Our ears perceive tones based on environment and have the ability to effectively filter anomolies in a room full of noise.

    Thats why we trust them when placing mics.

    Without knowing much about your setup other than the recorder I have a couple of things that may help as they are very general in nature and will work for anyone.

    Decouple the amp from the cabinet, floor, sidewalls, corner, wherever its sitting and can be affected by its environment. If its an openback combo, get it out away from surfaces that are hard and reflective. This includes the floor. If its a head and cabinet, get the head off the cabinet. The sympathetic vibrations and overtones are reflected into the tubes and will translate into the overall sound. And not in a good way. Its not usually much unless you are earsplittingly loud, but its always enough to make a difference.

    If you are recording a multi-speaker cabinet, putting a mic BEHIND the cabinet as well as on the best sounding speaker can go a long ways to giving an organic 'presence' not achieved any other way.

    Dont use EQ when tracking, other than to cut the 80hz and below. Boosting EQ at tracking adds phase anomolies you dont really hear but are evident at the mix. If you MUST EQ, then a narrow bandwidth on an inductor type of parametric EQ is cool. You dont have that in the Tascam so avoid it. If you can switch the EQ out of the path at tracking and perhaps only high-pass the track then do this. Shorter path= higher fidelity.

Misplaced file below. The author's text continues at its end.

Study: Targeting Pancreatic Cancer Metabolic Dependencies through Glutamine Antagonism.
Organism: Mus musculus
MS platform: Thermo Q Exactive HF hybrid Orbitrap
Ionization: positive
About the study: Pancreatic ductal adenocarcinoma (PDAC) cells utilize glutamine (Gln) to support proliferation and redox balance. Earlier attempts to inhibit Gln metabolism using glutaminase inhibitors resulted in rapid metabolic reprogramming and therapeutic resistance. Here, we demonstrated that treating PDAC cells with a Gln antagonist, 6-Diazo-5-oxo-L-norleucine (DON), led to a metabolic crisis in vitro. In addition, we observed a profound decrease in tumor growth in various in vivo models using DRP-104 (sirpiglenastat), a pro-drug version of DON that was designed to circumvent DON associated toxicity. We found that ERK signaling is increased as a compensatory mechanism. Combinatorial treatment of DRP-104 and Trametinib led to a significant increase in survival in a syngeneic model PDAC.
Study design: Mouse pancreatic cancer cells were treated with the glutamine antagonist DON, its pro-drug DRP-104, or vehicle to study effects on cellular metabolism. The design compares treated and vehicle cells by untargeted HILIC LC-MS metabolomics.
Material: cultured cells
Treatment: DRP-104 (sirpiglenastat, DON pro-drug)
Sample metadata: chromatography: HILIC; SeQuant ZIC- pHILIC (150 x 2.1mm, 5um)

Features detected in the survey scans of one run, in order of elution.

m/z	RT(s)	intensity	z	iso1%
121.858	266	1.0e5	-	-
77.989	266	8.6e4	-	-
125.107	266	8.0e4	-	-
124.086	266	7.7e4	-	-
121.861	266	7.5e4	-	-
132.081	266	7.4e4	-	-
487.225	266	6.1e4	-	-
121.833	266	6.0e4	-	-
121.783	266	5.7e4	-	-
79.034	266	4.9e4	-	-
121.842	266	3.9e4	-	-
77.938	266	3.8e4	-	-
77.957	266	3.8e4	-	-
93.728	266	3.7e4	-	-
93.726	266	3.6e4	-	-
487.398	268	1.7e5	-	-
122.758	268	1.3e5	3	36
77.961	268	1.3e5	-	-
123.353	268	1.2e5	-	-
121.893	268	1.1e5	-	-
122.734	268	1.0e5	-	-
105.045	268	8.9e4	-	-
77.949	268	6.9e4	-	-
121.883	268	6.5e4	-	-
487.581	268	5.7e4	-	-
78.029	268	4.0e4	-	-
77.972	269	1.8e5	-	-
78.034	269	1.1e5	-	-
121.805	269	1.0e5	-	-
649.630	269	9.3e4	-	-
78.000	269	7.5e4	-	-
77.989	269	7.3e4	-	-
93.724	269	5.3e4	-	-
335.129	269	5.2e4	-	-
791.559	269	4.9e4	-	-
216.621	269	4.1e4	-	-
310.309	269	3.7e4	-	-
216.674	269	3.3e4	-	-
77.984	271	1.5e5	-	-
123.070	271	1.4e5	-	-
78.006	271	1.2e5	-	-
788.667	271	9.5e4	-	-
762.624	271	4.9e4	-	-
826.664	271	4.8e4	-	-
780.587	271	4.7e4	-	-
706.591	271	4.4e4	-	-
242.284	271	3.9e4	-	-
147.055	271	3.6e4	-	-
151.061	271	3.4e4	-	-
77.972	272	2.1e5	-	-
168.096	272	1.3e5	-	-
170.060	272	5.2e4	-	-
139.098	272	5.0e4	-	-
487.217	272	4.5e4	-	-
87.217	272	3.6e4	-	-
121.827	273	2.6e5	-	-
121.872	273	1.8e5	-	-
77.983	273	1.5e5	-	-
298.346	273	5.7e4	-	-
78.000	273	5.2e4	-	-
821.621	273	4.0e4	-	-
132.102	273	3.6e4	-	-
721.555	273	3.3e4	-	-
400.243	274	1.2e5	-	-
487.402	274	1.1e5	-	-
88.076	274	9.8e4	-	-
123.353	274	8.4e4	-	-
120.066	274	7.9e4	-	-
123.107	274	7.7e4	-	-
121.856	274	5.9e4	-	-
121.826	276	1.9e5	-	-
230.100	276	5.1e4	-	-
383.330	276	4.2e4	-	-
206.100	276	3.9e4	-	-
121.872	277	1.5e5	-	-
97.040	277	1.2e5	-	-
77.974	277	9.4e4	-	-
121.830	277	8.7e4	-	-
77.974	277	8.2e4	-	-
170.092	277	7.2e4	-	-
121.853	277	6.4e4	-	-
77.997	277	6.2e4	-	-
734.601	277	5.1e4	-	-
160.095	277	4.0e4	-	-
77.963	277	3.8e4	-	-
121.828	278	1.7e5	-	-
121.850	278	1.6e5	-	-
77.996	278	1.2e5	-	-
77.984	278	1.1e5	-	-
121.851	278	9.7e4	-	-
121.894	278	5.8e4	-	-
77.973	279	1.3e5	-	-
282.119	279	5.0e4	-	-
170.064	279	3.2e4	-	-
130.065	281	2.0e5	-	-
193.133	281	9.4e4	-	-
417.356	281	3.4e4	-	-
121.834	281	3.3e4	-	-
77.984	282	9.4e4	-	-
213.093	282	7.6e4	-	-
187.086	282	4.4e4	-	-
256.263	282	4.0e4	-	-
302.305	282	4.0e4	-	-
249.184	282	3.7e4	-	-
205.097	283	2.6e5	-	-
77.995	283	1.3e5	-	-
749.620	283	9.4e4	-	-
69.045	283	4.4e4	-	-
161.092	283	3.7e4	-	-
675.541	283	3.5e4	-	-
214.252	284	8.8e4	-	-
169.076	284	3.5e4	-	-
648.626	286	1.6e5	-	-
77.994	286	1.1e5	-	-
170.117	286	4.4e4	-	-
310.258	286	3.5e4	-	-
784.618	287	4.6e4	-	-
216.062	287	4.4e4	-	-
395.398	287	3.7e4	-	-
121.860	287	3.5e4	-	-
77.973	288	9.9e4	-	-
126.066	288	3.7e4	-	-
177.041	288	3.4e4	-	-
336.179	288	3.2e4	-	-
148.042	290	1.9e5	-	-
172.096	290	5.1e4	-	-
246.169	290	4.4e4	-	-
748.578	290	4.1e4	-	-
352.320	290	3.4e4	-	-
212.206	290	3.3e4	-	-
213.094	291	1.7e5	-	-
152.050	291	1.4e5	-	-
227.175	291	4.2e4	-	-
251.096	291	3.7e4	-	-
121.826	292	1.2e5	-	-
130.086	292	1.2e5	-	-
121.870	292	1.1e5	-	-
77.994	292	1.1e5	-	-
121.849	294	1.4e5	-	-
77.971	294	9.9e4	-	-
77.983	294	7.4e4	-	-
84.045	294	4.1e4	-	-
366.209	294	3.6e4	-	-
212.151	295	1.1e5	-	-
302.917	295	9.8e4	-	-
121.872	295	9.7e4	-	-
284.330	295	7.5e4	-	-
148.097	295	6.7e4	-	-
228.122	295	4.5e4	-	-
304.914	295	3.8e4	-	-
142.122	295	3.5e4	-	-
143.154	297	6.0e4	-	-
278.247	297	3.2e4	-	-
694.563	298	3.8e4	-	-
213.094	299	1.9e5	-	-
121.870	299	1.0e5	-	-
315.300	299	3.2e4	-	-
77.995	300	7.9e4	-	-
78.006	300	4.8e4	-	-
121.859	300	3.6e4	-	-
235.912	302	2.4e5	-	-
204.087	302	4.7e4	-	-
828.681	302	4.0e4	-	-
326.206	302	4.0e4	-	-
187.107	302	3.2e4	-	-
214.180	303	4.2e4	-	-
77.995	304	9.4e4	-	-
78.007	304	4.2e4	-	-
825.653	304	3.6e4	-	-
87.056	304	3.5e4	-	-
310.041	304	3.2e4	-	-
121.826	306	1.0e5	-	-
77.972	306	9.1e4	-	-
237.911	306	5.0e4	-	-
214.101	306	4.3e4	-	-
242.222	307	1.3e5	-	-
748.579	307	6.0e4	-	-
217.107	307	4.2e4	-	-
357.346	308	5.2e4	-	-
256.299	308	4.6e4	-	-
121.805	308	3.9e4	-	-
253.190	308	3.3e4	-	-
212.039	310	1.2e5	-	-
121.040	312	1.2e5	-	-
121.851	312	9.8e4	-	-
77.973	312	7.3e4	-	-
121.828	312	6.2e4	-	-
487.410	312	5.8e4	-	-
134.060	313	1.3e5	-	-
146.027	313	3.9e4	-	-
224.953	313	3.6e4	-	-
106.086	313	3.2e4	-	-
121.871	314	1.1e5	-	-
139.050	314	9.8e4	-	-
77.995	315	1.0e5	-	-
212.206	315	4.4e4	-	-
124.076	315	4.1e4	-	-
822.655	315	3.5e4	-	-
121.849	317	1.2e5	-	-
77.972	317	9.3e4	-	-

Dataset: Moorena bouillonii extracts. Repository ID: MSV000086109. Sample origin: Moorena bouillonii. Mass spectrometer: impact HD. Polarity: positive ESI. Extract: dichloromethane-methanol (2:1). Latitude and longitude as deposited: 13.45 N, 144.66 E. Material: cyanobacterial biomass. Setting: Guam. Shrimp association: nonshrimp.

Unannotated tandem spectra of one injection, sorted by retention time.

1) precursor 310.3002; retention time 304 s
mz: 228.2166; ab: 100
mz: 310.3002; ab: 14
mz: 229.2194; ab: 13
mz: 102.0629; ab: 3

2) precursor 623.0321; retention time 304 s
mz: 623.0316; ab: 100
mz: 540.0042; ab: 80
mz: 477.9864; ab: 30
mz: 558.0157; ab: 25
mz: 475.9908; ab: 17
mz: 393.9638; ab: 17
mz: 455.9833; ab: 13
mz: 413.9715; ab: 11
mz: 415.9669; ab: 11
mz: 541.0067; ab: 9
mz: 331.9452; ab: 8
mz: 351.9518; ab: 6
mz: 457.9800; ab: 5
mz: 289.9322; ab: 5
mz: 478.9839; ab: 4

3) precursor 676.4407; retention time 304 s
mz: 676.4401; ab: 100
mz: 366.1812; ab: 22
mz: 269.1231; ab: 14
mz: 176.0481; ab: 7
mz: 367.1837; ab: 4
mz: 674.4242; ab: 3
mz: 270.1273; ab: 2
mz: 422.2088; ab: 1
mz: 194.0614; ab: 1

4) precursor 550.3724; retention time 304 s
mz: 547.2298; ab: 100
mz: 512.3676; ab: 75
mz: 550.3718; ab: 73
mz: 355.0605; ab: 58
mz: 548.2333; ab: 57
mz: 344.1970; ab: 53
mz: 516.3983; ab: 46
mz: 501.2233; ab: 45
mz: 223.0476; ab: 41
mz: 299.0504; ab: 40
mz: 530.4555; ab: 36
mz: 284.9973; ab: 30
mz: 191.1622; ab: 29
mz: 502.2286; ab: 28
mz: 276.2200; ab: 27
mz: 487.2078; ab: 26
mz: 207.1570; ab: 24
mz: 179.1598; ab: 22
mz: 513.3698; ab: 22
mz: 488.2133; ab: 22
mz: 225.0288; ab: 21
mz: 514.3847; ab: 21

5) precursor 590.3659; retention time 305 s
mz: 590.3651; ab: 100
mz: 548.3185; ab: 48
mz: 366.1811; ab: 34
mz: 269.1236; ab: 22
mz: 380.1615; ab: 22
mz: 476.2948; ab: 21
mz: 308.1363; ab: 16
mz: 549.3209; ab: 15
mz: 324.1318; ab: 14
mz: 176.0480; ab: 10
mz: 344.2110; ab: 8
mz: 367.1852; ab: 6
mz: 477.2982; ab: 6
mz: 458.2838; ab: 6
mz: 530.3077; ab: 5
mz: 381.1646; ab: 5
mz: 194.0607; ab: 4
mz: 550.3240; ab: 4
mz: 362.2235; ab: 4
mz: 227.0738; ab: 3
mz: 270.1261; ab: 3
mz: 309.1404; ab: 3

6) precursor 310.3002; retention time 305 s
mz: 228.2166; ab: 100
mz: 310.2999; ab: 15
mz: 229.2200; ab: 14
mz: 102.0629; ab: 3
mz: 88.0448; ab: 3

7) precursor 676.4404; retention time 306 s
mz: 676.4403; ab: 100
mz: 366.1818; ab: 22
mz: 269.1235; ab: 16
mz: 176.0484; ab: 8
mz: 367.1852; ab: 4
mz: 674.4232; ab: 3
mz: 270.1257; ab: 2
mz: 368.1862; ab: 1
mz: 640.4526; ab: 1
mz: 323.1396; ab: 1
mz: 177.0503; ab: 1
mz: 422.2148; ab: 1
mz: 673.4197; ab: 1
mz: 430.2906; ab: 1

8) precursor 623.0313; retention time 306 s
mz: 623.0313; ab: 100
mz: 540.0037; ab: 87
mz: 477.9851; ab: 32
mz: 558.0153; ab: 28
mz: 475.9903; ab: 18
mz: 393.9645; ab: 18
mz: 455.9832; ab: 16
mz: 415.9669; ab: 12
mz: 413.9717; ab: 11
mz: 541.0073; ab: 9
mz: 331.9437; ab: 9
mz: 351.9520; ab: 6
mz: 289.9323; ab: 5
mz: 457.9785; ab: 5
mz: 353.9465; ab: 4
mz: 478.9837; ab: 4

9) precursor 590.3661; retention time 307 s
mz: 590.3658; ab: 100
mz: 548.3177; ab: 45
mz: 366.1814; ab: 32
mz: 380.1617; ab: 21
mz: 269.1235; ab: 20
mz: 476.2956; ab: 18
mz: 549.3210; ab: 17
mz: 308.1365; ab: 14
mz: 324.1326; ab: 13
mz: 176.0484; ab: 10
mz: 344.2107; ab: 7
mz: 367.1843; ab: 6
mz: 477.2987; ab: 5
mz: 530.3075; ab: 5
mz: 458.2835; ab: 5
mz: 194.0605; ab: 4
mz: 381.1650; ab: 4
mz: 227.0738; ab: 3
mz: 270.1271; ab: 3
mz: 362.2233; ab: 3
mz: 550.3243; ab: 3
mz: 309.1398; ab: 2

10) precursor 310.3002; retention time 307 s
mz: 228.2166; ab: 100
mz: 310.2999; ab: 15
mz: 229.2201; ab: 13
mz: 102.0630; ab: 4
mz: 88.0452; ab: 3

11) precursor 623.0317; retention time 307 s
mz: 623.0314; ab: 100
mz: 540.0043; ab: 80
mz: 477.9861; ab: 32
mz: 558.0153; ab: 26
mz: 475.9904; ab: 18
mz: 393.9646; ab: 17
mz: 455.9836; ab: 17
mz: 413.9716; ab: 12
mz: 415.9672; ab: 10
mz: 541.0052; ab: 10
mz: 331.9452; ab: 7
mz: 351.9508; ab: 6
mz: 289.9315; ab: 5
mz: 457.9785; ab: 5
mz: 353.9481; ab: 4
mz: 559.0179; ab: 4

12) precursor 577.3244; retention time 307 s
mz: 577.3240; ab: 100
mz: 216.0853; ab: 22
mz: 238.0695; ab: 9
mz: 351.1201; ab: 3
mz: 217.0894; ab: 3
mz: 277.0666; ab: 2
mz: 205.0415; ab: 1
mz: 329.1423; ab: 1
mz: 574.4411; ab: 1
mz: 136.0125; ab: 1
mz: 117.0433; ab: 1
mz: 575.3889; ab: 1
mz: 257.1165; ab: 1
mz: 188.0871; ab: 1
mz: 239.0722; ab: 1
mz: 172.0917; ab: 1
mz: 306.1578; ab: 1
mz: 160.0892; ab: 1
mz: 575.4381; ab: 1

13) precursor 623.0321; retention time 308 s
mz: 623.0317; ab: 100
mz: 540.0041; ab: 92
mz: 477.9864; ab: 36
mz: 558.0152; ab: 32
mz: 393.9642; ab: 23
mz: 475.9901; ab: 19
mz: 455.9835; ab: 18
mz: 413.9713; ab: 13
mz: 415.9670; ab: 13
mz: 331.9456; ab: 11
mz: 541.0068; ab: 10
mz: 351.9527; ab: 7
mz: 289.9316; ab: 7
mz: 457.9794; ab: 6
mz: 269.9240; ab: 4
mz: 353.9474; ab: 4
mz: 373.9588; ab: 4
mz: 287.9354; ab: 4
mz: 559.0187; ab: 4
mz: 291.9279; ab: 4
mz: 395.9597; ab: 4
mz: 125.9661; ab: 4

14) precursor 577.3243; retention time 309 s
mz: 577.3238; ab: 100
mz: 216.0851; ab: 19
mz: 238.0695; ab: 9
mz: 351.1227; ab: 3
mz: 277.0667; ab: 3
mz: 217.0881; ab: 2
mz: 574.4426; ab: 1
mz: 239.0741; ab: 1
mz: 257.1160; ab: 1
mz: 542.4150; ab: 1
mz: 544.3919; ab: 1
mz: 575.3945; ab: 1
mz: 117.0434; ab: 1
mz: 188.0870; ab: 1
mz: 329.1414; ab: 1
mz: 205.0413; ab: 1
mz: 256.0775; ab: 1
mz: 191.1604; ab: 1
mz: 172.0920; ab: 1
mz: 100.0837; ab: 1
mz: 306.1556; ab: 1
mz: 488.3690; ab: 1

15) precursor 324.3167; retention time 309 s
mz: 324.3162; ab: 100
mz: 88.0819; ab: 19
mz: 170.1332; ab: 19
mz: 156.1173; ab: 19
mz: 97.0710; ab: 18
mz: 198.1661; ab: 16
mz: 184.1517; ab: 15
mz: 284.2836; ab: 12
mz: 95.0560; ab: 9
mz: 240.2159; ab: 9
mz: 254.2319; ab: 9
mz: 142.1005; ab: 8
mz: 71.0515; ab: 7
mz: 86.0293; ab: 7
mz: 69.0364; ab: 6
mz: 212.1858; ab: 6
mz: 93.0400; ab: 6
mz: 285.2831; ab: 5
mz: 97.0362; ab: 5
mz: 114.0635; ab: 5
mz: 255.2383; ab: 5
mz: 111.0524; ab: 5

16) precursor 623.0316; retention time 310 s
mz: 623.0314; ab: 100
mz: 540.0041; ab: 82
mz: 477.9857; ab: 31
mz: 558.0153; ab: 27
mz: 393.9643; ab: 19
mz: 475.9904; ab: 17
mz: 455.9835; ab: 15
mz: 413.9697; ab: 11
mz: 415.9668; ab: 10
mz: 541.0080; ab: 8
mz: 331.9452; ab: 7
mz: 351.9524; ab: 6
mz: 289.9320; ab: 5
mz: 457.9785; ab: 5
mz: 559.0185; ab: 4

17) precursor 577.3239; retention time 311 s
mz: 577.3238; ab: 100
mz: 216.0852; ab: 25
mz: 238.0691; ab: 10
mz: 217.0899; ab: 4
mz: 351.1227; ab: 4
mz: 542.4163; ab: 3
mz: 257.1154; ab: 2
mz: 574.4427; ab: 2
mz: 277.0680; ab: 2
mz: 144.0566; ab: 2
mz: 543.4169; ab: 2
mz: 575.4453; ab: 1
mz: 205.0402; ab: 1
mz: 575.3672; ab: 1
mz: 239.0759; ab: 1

Think of tracking as the direct path to your mix. Create the environment that allows all the instruments potentials to be realized from the beginning. This is not 'fix it in the mix' mentality. This is getting it right from the top. You isolate in order to blend.
  5. Guitarfreak

    Guitarfreak Well-Known Member

    Feb 21, 2009
    Hey Bobby, I think you are approaching it the wrong way. At least from what I can gather from your post as I still don't even know if you are miking an amp or plugging straight in or what mic you are using or anything. IMO and in my experience, the proper way to approach home guitar recording is:

    1. Guitar/Amp choice
    2. Mic choice
    3. Mic position
    4. Room Acoustics
    5. Mic Position
    6. Amp Settings
    7. Mic Position
    8. Beer/Snacks
    9. Mic Position
    10. Press Record
  6. KrisA

    KrisA Guest

    Dumb noob question but is this why I have seen some guys record guitar using two mics, one up close to the amp and one at a distance, I am guessing to capture some of the sound the way it is when it actually hits you (assuming you don't stand 3" away from your amp when adjusting your tone settings)?